The only sidenote we have to make is the continued slowdown of the luxury segment, which naturally also affects these two brands. But the reasons above should be strong enough for them to weather the storm and improve their share of the segment once again.
3. Subaru Ascent: success
We’ve said it before: it seems Subaru simply can not fail in the US and the rise of crossovers in unstoppable, combine the two and it must be a guaranteed hit. In fact, one may wonder what took the brand so long (hint: they were still recovering from the Tribeca). And while the Ascent has caught some flack for being utterly anonymous and uninspired, but that’s exactly the kind of strategy that’s brought Subaru its success in recent years. Its line-up of models that offered middle-of-the-road styling with little to set them apart, class-average dimensions, and a focus on safety and practicality, the brand has enjoyed 73 consecutive months of yearly month-over-month growth, 10 consecutive years of sales increases of which 9 consecutive years of record sales. In that period, Subaru more than tripled its sales and market share and moved from #21 to #8 in the US brand ranking, passing Kia in 2017 and closing in on Hyundai. The Ascent will help the brand surpass the Korean brand in 2018 to become the #7 brand as it could easily add another 100,000 sales to the brand’s sales figures, depending on whether it can ramp up customer deliveries quickly enough.
4. Ford EcoSport: disappointment
Ever since its launch in Europe, the EcoSport has been considered the nail on the coffin of the One Ford strategy that many consider failed. While it makes sense from a production and development point of view to sell the same vehicles all across the world, the reality from a sales and marketing point of view is somewhat different. People in different parts of the world have different tastes and requirements when it comes to their cars. Only the luxury brands seem able to pull this off, but a vehicle that perfectly matches the demands of budget/mainstream buyers in India and Brazil doesn’t necessarily translate into a great proposition for markets like Europe and North America. Sure, Ford has consistently updated the European EcoSport over the last few years and will bring those improvements to the US as well, but the car is still behind its targeted rivals in terms of ride, interior quality and, though this is personal preference, design. There’s no way this car is a match for strong competitors like the Jeep Renegade, Buick Encore and Honda HR-V. Nissan is pulling the same trick by replacing the funky Juke with the Kicks, and it remains to be seen if that model is able to hit the same sales figures as its predecessor that basically started the segment in North America. The segment has grown in the meantime, but the competition has become much fiercer. The EcoSport just doesn’t seem up to the task, but it will still sell in decent numbers just because of the Blue Oval in its grille and the thousands of dealerships pushing the model. I don’t think it will be a top-4 player in the segment, though.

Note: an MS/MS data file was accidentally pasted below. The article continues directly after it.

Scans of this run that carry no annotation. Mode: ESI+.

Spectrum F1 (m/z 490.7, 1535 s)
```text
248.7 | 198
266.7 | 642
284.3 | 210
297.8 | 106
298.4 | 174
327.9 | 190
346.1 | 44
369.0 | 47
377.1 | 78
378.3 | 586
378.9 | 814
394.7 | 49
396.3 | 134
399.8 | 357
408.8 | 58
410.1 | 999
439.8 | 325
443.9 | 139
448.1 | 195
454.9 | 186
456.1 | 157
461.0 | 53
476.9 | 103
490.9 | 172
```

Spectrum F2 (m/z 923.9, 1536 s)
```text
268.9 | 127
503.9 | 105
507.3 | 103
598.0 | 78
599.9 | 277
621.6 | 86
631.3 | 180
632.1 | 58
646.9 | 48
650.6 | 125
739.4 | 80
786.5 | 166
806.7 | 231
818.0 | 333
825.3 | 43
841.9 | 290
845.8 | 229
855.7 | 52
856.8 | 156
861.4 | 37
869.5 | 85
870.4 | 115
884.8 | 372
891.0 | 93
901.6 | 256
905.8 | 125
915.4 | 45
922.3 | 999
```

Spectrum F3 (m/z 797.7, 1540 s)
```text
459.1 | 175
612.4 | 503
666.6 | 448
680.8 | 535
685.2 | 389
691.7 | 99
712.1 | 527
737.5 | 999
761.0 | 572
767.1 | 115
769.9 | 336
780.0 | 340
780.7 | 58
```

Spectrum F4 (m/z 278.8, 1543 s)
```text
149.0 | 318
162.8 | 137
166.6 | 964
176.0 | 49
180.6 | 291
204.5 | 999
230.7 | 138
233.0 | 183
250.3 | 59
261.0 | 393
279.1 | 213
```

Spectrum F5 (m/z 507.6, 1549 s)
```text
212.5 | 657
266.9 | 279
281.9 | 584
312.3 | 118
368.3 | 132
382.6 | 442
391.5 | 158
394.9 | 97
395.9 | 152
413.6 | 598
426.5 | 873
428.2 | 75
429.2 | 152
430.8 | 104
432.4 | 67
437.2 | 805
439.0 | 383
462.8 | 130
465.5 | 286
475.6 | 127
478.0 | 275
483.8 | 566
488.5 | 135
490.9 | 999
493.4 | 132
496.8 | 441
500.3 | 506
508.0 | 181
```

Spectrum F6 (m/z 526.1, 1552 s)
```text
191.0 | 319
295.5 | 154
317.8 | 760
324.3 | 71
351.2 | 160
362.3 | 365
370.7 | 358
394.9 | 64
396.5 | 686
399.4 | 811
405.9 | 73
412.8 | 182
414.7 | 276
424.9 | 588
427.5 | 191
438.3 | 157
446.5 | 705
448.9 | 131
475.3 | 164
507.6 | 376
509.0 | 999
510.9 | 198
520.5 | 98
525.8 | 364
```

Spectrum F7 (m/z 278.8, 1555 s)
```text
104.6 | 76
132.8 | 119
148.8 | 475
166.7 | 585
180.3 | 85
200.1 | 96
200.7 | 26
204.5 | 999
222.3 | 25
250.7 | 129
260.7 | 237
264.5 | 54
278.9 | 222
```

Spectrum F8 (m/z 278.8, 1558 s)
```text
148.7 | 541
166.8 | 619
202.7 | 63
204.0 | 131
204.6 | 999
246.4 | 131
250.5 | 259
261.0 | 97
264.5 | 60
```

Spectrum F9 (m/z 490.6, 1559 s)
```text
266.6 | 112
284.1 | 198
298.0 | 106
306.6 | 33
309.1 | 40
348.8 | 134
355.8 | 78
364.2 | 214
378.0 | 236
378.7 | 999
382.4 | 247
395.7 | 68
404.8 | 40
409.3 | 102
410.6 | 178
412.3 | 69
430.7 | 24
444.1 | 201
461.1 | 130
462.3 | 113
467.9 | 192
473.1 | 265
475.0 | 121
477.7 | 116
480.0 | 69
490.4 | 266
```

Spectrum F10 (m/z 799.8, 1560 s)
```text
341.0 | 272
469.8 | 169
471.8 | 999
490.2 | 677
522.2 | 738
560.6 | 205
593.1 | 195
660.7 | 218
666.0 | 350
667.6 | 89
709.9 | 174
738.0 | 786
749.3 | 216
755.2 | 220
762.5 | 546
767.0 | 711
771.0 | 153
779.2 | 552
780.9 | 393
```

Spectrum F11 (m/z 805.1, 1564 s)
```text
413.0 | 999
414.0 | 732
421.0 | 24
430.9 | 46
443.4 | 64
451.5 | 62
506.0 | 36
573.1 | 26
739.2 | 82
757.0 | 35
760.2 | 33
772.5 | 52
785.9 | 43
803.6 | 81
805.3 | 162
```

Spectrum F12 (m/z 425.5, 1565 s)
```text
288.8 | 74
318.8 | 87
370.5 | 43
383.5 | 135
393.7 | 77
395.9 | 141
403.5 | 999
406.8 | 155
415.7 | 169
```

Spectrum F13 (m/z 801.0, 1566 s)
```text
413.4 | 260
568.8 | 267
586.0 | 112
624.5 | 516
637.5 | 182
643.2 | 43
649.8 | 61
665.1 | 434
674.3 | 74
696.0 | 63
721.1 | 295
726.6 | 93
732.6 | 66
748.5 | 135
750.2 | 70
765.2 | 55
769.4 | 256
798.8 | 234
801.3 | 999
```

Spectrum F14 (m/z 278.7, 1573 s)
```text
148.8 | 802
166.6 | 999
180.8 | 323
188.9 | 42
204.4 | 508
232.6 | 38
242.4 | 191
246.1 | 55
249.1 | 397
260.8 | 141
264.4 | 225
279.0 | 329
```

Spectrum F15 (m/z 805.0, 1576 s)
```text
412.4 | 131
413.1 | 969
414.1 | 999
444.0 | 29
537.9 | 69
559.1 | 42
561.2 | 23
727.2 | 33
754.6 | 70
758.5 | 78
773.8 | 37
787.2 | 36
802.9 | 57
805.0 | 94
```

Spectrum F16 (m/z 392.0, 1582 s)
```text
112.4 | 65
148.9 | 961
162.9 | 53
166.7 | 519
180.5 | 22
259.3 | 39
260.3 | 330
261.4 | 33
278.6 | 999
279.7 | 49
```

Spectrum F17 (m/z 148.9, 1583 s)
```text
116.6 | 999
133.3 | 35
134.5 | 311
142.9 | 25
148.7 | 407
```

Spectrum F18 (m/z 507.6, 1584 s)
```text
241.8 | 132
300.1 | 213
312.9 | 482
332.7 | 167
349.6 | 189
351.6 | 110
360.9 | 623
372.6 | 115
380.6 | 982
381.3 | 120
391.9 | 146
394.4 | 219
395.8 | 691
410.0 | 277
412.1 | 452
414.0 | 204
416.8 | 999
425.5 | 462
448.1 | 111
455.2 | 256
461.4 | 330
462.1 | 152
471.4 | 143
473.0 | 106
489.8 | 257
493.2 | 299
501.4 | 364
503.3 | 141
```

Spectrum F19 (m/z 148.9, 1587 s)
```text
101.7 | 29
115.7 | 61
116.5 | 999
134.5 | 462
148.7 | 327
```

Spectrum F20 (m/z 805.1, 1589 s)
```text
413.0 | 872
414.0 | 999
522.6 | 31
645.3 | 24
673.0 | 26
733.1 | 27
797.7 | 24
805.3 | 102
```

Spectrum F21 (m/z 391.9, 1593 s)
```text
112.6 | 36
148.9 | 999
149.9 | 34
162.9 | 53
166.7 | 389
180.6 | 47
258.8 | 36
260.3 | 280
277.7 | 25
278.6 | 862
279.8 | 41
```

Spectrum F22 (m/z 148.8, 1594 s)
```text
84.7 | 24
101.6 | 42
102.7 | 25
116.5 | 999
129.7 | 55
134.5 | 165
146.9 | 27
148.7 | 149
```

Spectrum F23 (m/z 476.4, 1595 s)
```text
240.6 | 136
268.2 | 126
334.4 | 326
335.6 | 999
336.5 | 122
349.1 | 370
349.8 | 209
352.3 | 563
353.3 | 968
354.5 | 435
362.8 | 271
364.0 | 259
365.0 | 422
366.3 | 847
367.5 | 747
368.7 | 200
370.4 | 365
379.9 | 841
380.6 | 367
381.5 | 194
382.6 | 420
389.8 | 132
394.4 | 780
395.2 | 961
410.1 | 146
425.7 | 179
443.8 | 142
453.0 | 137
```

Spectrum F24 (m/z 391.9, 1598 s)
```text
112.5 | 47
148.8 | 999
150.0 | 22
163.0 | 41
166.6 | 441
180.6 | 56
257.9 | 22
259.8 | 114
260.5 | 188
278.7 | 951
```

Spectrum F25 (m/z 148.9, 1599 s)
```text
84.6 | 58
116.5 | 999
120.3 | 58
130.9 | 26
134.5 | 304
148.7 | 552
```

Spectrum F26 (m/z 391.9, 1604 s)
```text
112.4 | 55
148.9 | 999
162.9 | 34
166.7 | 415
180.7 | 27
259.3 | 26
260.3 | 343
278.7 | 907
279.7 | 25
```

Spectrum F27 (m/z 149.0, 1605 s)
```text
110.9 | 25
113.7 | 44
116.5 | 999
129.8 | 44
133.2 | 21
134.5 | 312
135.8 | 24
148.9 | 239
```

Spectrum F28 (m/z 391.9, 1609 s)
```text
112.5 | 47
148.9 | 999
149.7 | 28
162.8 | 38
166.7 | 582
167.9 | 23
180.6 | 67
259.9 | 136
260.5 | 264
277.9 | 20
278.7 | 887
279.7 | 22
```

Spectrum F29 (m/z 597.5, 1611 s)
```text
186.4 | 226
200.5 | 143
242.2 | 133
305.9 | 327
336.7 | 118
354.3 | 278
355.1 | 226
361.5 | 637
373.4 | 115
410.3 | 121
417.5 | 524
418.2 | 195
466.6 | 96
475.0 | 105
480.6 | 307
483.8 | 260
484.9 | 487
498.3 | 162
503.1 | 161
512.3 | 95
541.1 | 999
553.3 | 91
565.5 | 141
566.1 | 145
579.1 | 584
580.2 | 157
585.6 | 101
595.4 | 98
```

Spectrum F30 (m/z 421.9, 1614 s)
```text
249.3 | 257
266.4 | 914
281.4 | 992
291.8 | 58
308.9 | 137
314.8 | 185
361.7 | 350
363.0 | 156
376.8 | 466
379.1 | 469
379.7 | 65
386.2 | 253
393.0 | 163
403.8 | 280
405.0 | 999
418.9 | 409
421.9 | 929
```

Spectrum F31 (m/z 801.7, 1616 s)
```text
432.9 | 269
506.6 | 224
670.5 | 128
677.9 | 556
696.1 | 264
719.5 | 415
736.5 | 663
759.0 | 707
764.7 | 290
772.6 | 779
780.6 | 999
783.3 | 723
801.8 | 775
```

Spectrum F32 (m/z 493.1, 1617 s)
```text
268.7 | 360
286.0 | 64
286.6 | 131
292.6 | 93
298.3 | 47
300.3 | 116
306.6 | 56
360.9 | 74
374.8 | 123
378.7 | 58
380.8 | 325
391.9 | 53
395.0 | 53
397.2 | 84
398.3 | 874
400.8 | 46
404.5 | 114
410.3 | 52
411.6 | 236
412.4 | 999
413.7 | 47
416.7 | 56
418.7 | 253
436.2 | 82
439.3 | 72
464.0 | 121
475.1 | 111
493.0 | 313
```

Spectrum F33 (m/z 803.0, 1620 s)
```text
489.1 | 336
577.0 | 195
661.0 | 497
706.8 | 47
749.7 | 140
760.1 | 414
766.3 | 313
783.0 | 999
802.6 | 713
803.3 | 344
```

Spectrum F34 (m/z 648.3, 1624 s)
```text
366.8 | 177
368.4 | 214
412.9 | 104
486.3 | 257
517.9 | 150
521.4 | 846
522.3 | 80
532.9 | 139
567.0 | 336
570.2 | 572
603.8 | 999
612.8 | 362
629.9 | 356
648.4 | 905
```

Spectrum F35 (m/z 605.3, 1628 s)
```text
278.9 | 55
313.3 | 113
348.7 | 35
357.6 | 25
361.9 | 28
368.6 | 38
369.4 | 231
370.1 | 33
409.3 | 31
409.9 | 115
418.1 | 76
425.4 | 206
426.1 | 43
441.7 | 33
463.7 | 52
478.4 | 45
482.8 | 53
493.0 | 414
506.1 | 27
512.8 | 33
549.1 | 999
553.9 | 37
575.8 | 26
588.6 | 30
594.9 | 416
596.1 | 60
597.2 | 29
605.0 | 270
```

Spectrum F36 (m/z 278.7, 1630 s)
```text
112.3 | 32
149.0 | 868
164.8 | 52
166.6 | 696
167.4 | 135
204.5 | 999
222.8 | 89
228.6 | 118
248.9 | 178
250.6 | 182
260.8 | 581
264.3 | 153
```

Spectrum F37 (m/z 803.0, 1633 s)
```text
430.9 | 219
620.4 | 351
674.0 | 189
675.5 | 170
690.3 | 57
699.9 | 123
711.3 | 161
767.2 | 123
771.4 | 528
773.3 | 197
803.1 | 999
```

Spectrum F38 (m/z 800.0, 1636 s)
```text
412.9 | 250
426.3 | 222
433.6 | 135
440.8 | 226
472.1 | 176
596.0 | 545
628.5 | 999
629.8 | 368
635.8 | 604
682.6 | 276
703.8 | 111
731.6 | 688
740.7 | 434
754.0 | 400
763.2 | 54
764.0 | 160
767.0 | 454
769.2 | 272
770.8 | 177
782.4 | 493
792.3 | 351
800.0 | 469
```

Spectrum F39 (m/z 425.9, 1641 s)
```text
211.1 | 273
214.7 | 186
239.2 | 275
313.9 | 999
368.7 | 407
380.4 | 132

5. FCA, except for Jeep and RAM